About Studies in Jewish Education X: In Search of Jewish Paideia : Directions in the Philosophy of the Jewish Education
The first topic with which the conference opened was called “Commitment and Openness.” This was understood to mean the interaction between loyalty to a particular tradition and readiness to expose oneself to other world-views and cultures. This intellectual orientation and disposition of personality has always characterized both the writings and demeanor of Prof. Rosenak, to whom this volume is dedicated. Prof. Mordecai Nisan, who delivered the opening lecture at the conference, approached this complex subject from the perspective of the discipline of psychology. The question he put forward for examination was: “is an ‘open' type of commitment possible, namely the kind (of commitment) that does not close a person off to the range of beliefs, values and ways of life that are alien to his commitment, and (perhaps) even contradict it?” Surprisingly, Nisan claimed that “at the basis of the gesture of commitment on the part on an individual lies a nucleus of uncertainty concerning the belief, the value, the practice or the way of life to which he has committed himself.”
The second theme taken up at the conference was also one with which Rosenak has been personally and professionally identified: the theology of Jewish education. Already in his doctoral thesis, Prof. Rosenak distinguished, following Emil Fackenheim, between (1) the life of faith itself (2) philosophy, or the search for truth without an a priori commitment to any particular faith or faith community, and (3) theology – an activity that involves both commitment to a faith and the legitimation of truths that have come to light outside the purview of faith. One of Rosenak's consistent academic pursuits has been the attempt to characterize the relationship between theological principles (as expressed in the works of leading Jewish thinkers of different orientations and denominations) and the philosophy and theory of education.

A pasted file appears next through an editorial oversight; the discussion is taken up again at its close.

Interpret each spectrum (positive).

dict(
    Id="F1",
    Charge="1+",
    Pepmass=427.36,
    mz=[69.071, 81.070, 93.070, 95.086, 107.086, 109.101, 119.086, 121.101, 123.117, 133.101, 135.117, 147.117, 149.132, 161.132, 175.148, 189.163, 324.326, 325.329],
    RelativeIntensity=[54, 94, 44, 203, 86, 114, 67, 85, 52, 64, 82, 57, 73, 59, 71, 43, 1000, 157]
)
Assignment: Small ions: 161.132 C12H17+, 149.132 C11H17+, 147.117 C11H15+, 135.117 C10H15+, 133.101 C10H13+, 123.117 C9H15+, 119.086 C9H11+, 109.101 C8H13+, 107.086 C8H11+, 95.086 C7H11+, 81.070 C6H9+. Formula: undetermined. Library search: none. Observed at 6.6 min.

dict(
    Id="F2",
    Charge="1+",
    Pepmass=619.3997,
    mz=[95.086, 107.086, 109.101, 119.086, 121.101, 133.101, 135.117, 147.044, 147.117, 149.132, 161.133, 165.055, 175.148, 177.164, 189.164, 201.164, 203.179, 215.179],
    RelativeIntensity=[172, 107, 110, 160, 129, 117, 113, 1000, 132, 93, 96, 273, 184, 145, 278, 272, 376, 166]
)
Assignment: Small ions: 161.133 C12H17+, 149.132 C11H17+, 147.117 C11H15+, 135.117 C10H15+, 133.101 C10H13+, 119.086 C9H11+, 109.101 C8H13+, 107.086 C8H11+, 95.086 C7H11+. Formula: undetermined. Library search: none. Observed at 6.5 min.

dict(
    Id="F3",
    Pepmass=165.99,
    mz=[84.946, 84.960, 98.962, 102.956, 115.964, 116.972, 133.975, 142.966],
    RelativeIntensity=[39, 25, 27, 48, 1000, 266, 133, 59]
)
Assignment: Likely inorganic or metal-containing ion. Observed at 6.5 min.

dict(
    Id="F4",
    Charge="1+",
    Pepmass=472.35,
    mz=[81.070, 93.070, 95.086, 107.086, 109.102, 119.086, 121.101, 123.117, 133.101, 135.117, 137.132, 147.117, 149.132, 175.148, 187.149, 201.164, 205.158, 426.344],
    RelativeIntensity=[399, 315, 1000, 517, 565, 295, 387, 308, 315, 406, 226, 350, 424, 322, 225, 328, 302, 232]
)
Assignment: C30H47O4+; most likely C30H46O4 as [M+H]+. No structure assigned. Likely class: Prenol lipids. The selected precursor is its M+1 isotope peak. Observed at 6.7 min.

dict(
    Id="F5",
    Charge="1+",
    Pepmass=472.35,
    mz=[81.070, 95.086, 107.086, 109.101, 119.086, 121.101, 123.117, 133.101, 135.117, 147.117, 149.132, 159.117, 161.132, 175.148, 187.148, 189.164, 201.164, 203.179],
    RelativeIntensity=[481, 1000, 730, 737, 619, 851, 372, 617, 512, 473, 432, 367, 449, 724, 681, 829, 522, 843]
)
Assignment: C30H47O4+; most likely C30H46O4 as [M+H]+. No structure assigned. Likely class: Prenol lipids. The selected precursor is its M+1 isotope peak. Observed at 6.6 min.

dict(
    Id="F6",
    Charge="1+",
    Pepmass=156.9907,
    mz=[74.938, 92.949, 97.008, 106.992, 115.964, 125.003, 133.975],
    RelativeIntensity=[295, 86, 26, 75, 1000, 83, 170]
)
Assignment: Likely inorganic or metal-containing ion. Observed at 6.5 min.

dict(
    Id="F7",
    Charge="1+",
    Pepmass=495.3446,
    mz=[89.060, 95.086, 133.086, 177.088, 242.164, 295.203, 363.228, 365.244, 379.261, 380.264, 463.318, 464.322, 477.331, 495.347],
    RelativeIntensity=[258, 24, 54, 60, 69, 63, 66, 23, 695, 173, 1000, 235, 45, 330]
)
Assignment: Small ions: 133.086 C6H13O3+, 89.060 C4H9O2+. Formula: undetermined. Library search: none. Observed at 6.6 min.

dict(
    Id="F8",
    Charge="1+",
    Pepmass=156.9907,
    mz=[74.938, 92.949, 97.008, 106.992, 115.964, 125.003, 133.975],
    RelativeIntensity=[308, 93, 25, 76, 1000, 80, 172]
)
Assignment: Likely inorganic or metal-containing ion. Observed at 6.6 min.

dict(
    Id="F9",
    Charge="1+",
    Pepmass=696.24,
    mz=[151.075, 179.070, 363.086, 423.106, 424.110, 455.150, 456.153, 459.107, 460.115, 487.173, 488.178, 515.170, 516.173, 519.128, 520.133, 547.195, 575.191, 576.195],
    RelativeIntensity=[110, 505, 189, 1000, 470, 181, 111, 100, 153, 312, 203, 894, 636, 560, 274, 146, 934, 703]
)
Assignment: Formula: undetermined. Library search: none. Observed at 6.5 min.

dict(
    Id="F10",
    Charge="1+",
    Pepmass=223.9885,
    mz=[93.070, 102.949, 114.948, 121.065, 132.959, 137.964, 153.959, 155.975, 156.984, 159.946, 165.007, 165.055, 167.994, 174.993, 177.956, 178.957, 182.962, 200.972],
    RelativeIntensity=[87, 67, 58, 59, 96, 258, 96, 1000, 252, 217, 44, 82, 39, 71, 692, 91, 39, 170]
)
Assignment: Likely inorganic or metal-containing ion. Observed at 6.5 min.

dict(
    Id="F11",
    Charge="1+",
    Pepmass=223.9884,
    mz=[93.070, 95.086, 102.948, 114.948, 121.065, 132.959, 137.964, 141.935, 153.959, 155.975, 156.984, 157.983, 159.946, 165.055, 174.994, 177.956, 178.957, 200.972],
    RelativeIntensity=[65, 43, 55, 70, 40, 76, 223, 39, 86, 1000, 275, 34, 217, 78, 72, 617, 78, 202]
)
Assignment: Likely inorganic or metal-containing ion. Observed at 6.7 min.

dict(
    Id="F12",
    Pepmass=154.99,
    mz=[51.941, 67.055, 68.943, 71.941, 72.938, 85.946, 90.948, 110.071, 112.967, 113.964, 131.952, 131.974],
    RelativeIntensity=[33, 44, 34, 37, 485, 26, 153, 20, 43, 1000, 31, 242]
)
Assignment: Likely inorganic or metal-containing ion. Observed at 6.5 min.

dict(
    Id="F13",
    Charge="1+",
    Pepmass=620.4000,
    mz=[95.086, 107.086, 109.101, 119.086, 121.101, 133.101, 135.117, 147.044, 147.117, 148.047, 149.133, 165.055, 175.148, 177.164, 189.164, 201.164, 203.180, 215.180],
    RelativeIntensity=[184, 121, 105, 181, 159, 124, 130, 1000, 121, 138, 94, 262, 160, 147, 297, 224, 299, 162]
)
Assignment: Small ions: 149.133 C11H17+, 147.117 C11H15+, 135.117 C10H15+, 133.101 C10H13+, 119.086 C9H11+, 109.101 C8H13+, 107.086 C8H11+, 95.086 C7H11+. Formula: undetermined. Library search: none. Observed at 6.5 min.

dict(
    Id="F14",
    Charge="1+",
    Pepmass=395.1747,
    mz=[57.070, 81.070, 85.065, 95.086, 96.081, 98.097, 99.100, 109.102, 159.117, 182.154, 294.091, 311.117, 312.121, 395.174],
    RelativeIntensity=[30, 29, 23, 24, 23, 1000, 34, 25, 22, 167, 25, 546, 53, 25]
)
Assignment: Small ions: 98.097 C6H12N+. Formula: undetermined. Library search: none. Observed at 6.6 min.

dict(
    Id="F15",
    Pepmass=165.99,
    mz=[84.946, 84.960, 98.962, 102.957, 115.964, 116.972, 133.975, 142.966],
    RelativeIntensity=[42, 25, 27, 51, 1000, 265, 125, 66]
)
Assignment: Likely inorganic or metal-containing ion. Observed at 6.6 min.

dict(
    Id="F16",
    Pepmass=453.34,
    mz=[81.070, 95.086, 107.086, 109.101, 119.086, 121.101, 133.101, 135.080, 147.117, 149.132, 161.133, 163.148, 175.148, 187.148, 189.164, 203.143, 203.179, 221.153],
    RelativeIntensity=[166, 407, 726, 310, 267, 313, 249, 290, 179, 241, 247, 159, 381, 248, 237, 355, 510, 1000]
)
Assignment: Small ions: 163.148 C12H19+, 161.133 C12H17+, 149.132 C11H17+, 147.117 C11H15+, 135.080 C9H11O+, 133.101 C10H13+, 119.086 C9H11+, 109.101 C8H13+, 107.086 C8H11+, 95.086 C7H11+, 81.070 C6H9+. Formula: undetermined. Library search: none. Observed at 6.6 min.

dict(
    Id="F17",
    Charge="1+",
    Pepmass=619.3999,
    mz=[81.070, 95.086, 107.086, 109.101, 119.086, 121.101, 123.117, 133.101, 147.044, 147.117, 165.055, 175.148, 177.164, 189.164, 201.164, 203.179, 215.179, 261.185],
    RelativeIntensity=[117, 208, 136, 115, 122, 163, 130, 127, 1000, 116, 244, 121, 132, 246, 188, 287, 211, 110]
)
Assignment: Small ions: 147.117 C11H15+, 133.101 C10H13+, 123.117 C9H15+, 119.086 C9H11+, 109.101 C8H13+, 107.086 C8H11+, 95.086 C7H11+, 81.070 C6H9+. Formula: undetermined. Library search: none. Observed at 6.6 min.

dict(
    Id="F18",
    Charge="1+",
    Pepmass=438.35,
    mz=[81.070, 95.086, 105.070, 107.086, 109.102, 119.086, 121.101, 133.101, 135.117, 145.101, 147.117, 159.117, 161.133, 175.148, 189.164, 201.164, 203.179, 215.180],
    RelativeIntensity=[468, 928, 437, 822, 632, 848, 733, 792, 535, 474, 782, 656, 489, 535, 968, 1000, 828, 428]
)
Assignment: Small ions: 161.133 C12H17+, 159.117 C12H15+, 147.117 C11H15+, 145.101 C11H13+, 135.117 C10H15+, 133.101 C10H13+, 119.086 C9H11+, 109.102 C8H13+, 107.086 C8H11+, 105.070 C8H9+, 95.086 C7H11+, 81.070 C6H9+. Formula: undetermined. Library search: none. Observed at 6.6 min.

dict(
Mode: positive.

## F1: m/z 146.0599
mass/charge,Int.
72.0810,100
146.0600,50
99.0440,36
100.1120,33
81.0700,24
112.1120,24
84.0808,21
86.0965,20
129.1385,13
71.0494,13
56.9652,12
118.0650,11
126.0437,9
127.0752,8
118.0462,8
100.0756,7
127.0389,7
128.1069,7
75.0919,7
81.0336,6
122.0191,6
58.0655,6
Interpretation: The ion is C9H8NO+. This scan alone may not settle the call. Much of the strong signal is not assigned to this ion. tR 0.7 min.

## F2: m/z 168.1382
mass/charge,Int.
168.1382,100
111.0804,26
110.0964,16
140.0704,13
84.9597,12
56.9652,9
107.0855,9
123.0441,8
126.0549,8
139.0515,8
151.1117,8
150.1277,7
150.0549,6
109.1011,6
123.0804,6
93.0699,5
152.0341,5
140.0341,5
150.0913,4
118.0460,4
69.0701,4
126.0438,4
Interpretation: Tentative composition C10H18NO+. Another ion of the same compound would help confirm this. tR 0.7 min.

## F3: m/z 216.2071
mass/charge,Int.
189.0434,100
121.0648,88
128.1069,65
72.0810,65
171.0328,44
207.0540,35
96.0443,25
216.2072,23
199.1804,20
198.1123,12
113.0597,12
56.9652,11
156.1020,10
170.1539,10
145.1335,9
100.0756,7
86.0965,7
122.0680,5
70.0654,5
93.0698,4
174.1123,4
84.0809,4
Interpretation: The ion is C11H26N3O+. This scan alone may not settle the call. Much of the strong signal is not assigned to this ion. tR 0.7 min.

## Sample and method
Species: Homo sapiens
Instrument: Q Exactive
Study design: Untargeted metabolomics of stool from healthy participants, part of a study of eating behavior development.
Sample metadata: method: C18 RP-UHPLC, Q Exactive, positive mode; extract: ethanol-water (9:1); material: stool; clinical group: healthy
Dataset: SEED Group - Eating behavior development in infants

In the concluding section of this volume, we are proud to present our readers with an occasion to revisit (or visit for the first time) three articles taken from Prof. Rosenak's own most extensive portfolio. The articles have all been translated in order to allow them a wider readership than hitherto possible. An article and a book-chapter that appeared originally in English, “Explicit and Implicit Religious Life and Teaching” and “Education for Jewish Identification,” appear here in Hebrew translation, and the article “HaYehudi HaMechunach: Shelosha Degamim Moderni'im” appears here in English translation.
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